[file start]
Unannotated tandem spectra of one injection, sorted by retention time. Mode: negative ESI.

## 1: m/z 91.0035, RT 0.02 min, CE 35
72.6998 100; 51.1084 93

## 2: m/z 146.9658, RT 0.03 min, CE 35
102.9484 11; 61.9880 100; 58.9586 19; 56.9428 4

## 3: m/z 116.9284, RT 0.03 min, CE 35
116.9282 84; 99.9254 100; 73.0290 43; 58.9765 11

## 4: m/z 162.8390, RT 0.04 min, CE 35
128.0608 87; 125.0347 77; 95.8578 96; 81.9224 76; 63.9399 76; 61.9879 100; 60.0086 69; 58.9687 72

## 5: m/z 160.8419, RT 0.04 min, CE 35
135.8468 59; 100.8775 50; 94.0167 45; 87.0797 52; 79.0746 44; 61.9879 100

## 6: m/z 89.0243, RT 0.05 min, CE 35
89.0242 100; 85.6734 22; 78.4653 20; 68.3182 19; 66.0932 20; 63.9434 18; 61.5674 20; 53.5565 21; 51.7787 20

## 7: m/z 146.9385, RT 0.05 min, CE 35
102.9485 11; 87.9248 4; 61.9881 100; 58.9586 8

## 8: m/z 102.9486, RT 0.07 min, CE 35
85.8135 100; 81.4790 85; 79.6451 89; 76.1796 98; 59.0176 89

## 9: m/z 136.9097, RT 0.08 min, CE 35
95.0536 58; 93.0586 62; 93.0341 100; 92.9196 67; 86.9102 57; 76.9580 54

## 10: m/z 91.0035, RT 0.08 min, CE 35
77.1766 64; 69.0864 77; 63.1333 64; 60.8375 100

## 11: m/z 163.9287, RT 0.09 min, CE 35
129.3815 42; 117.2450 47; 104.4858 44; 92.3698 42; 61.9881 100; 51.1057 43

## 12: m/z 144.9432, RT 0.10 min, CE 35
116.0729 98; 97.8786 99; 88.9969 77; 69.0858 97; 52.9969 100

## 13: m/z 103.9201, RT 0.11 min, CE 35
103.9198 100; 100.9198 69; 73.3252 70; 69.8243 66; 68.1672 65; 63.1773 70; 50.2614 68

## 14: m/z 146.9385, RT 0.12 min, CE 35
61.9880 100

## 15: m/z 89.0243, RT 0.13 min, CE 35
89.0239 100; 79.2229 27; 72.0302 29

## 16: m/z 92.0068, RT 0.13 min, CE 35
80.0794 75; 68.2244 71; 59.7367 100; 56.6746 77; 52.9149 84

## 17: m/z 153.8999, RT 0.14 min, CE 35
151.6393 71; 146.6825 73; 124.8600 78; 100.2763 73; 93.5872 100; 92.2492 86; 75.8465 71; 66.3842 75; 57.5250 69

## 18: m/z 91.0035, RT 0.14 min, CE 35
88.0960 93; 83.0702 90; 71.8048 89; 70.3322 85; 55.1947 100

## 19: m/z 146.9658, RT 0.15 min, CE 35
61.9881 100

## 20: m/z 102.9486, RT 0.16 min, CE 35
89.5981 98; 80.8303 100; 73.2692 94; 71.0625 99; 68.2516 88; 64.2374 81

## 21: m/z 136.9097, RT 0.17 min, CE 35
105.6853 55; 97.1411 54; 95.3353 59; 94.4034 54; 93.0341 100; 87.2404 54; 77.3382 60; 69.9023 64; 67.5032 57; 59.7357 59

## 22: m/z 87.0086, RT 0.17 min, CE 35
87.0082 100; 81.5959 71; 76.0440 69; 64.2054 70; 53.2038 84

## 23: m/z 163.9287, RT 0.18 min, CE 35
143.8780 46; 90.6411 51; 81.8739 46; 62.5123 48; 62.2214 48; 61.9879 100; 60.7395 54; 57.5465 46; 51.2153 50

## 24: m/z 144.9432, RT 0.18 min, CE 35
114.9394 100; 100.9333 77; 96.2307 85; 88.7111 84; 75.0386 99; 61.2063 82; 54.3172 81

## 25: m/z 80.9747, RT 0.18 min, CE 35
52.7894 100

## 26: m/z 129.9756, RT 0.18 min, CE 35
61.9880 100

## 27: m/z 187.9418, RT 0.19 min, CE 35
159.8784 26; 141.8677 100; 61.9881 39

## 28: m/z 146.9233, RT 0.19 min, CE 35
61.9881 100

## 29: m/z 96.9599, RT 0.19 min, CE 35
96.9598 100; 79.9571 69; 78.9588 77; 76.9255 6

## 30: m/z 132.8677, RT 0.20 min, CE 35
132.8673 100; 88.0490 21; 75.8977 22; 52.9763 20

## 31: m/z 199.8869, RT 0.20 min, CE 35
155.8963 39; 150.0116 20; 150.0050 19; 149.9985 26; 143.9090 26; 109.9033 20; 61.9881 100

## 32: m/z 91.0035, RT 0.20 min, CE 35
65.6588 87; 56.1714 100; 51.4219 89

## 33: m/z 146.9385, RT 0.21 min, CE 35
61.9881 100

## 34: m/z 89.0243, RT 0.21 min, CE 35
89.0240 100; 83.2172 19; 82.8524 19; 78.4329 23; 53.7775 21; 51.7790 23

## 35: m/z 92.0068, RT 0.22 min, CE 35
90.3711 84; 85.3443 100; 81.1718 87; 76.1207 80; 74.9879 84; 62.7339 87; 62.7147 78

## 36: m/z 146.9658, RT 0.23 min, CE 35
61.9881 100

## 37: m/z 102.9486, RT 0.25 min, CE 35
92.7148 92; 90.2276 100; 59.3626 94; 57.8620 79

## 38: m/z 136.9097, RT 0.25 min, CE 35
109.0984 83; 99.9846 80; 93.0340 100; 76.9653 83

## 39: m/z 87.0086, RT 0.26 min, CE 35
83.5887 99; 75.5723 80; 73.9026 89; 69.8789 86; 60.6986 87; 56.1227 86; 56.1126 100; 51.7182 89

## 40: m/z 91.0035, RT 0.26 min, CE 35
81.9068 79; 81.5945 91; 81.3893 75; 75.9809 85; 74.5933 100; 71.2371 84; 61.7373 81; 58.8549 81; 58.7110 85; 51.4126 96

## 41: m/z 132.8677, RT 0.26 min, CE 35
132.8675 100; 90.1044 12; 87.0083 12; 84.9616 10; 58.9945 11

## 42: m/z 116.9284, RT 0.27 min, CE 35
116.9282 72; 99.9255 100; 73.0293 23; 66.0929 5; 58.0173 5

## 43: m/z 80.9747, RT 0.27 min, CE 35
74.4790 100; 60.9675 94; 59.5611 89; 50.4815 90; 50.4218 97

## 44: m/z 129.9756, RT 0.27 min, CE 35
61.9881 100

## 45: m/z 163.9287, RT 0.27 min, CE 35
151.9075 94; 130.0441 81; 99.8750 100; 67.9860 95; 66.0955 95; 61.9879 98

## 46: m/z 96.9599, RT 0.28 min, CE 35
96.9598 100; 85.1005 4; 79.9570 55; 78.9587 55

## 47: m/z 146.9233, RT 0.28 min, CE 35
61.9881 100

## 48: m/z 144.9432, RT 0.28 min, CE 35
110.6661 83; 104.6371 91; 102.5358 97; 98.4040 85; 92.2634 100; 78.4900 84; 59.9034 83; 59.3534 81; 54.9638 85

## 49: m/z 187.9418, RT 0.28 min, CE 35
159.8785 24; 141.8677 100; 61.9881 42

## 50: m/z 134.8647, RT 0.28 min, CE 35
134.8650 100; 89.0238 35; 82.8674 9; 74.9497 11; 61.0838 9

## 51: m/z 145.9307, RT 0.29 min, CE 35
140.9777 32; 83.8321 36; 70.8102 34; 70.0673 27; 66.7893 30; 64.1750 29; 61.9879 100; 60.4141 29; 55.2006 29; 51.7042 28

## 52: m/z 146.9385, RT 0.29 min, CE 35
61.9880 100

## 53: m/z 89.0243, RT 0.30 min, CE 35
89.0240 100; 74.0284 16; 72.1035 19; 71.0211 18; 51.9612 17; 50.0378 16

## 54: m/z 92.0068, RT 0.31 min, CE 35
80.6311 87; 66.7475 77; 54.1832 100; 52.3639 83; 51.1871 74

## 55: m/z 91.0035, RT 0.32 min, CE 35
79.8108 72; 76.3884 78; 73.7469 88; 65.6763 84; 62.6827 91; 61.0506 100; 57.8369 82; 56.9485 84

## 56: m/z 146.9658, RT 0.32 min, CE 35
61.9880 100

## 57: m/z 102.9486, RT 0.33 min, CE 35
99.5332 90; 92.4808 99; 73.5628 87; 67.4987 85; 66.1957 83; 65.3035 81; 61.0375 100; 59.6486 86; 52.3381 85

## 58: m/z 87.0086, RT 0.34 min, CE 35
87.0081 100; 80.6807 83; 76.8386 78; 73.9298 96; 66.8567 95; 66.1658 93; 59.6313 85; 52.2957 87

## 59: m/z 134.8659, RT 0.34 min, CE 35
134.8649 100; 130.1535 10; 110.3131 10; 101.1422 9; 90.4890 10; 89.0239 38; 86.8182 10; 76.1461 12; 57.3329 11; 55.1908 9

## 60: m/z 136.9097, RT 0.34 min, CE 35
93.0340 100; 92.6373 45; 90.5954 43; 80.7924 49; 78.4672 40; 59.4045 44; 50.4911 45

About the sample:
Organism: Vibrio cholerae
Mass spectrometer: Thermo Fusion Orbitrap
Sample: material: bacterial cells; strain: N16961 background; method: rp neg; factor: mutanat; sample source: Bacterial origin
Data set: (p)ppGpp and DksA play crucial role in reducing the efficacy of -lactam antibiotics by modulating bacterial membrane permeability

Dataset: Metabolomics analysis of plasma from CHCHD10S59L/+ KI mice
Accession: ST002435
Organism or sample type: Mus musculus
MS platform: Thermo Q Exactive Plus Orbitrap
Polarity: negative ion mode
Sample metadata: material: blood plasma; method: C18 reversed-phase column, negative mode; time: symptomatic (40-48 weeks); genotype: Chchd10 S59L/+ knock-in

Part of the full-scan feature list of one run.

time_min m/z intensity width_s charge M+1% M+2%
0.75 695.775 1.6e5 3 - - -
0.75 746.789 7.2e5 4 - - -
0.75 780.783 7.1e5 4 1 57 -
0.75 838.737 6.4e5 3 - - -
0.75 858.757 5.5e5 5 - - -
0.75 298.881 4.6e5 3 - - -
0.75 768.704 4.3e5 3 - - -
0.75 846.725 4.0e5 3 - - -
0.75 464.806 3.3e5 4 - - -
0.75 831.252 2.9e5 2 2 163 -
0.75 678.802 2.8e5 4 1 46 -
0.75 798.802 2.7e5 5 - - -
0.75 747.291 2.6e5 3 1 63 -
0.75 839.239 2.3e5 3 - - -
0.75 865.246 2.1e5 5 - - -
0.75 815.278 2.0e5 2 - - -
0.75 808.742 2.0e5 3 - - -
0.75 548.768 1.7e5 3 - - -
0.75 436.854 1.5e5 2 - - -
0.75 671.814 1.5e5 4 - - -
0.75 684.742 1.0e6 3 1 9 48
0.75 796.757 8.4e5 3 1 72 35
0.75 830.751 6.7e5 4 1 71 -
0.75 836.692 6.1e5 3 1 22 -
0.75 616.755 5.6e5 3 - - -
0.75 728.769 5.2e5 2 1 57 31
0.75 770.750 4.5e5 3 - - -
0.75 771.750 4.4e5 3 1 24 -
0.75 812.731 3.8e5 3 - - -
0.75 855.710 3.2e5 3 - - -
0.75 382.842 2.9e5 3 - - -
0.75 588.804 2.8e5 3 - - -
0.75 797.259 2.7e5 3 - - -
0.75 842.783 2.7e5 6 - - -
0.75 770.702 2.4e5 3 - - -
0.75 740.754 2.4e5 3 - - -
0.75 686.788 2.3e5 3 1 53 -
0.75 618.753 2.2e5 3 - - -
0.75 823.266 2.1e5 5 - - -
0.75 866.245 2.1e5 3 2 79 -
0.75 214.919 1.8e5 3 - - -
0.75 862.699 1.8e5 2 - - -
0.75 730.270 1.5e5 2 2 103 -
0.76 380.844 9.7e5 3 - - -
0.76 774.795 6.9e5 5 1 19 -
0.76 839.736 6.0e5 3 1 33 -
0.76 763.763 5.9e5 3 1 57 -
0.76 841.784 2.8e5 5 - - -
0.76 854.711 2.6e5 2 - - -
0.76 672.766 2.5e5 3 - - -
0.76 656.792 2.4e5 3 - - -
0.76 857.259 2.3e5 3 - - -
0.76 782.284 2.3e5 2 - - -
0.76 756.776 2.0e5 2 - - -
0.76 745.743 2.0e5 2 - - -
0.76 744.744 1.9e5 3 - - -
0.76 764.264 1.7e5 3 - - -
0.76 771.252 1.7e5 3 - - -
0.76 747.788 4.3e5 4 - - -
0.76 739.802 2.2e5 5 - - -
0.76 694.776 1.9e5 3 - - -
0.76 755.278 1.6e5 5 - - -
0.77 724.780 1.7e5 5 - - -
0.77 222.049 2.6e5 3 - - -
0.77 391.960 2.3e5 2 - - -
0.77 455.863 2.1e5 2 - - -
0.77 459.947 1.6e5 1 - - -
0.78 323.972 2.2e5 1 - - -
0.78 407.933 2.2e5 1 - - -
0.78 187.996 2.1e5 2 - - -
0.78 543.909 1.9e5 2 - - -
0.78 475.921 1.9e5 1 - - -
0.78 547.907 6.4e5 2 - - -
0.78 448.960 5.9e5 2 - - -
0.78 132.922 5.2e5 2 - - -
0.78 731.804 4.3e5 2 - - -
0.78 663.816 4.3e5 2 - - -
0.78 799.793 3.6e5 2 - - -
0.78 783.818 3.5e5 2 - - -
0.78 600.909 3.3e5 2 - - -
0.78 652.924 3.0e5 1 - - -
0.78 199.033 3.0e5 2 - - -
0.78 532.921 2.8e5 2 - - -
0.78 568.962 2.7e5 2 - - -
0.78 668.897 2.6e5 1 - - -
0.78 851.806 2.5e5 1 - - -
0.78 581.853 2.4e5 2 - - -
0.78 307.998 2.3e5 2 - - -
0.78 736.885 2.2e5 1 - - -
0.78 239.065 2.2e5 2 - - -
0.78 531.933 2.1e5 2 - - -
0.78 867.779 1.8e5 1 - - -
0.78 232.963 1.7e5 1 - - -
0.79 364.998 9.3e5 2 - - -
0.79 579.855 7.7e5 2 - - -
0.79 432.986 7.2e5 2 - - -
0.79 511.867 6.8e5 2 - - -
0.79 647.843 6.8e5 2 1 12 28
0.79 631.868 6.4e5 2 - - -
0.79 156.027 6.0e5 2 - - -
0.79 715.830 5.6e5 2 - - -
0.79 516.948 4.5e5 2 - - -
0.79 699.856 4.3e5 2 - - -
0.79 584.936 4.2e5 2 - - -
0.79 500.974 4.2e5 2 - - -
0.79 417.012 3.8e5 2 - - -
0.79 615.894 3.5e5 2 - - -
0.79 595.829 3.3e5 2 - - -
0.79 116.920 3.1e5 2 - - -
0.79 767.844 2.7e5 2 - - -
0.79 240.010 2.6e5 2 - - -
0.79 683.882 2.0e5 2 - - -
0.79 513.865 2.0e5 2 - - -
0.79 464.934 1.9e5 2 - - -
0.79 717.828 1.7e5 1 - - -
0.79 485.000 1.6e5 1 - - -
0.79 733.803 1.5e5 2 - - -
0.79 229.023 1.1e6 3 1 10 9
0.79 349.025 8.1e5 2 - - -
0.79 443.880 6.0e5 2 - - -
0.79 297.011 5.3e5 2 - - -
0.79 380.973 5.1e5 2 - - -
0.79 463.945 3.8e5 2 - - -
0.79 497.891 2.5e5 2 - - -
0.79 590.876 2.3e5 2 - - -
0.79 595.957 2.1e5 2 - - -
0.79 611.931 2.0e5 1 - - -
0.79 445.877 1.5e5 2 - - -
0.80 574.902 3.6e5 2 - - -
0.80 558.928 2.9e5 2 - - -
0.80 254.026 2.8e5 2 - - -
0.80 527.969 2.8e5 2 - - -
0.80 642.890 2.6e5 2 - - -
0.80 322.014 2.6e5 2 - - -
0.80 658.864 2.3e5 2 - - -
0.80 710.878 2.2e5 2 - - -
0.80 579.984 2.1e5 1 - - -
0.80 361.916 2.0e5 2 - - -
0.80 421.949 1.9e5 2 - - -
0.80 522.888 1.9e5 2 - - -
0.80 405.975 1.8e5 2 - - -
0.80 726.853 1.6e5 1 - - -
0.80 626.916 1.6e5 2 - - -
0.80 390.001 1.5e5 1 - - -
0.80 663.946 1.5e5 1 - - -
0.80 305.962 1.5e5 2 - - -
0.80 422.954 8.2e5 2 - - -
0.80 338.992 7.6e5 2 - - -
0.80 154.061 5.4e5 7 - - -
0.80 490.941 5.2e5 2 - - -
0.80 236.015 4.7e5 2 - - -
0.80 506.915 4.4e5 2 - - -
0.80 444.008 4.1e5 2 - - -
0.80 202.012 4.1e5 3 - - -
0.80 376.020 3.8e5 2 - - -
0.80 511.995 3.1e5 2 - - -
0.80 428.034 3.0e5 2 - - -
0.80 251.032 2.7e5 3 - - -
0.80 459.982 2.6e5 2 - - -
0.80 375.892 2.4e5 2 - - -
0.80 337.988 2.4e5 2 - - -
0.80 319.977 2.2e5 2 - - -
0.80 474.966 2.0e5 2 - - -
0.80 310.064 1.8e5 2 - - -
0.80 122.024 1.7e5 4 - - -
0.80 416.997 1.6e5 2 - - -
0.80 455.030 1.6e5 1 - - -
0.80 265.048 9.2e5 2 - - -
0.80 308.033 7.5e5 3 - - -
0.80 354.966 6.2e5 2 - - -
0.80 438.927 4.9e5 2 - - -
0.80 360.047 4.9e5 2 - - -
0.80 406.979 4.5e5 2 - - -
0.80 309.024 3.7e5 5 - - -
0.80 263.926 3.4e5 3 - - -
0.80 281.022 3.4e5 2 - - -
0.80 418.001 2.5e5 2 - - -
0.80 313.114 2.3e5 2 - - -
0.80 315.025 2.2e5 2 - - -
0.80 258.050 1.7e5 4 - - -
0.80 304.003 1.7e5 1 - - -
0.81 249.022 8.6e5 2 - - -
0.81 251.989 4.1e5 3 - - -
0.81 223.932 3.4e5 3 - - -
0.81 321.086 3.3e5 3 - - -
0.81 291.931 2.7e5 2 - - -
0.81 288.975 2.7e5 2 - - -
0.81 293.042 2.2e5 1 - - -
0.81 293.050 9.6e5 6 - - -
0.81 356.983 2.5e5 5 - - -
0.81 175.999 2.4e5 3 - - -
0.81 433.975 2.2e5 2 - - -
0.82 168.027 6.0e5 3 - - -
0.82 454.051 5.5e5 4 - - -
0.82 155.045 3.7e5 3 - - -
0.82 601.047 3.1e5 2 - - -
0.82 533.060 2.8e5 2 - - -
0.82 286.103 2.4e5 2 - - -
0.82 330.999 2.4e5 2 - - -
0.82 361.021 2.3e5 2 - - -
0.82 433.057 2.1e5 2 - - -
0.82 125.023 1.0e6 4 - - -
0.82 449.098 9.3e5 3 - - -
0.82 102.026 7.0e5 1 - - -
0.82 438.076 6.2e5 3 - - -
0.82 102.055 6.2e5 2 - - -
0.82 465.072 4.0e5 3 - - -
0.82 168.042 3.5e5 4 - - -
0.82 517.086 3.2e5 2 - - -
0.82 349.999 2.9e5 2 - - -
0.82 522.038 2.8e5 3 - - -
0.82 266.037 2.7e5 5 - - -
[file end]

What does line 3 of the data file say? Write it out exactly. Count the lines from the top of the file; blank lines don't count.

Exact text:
72.6998 100; 51.1084 93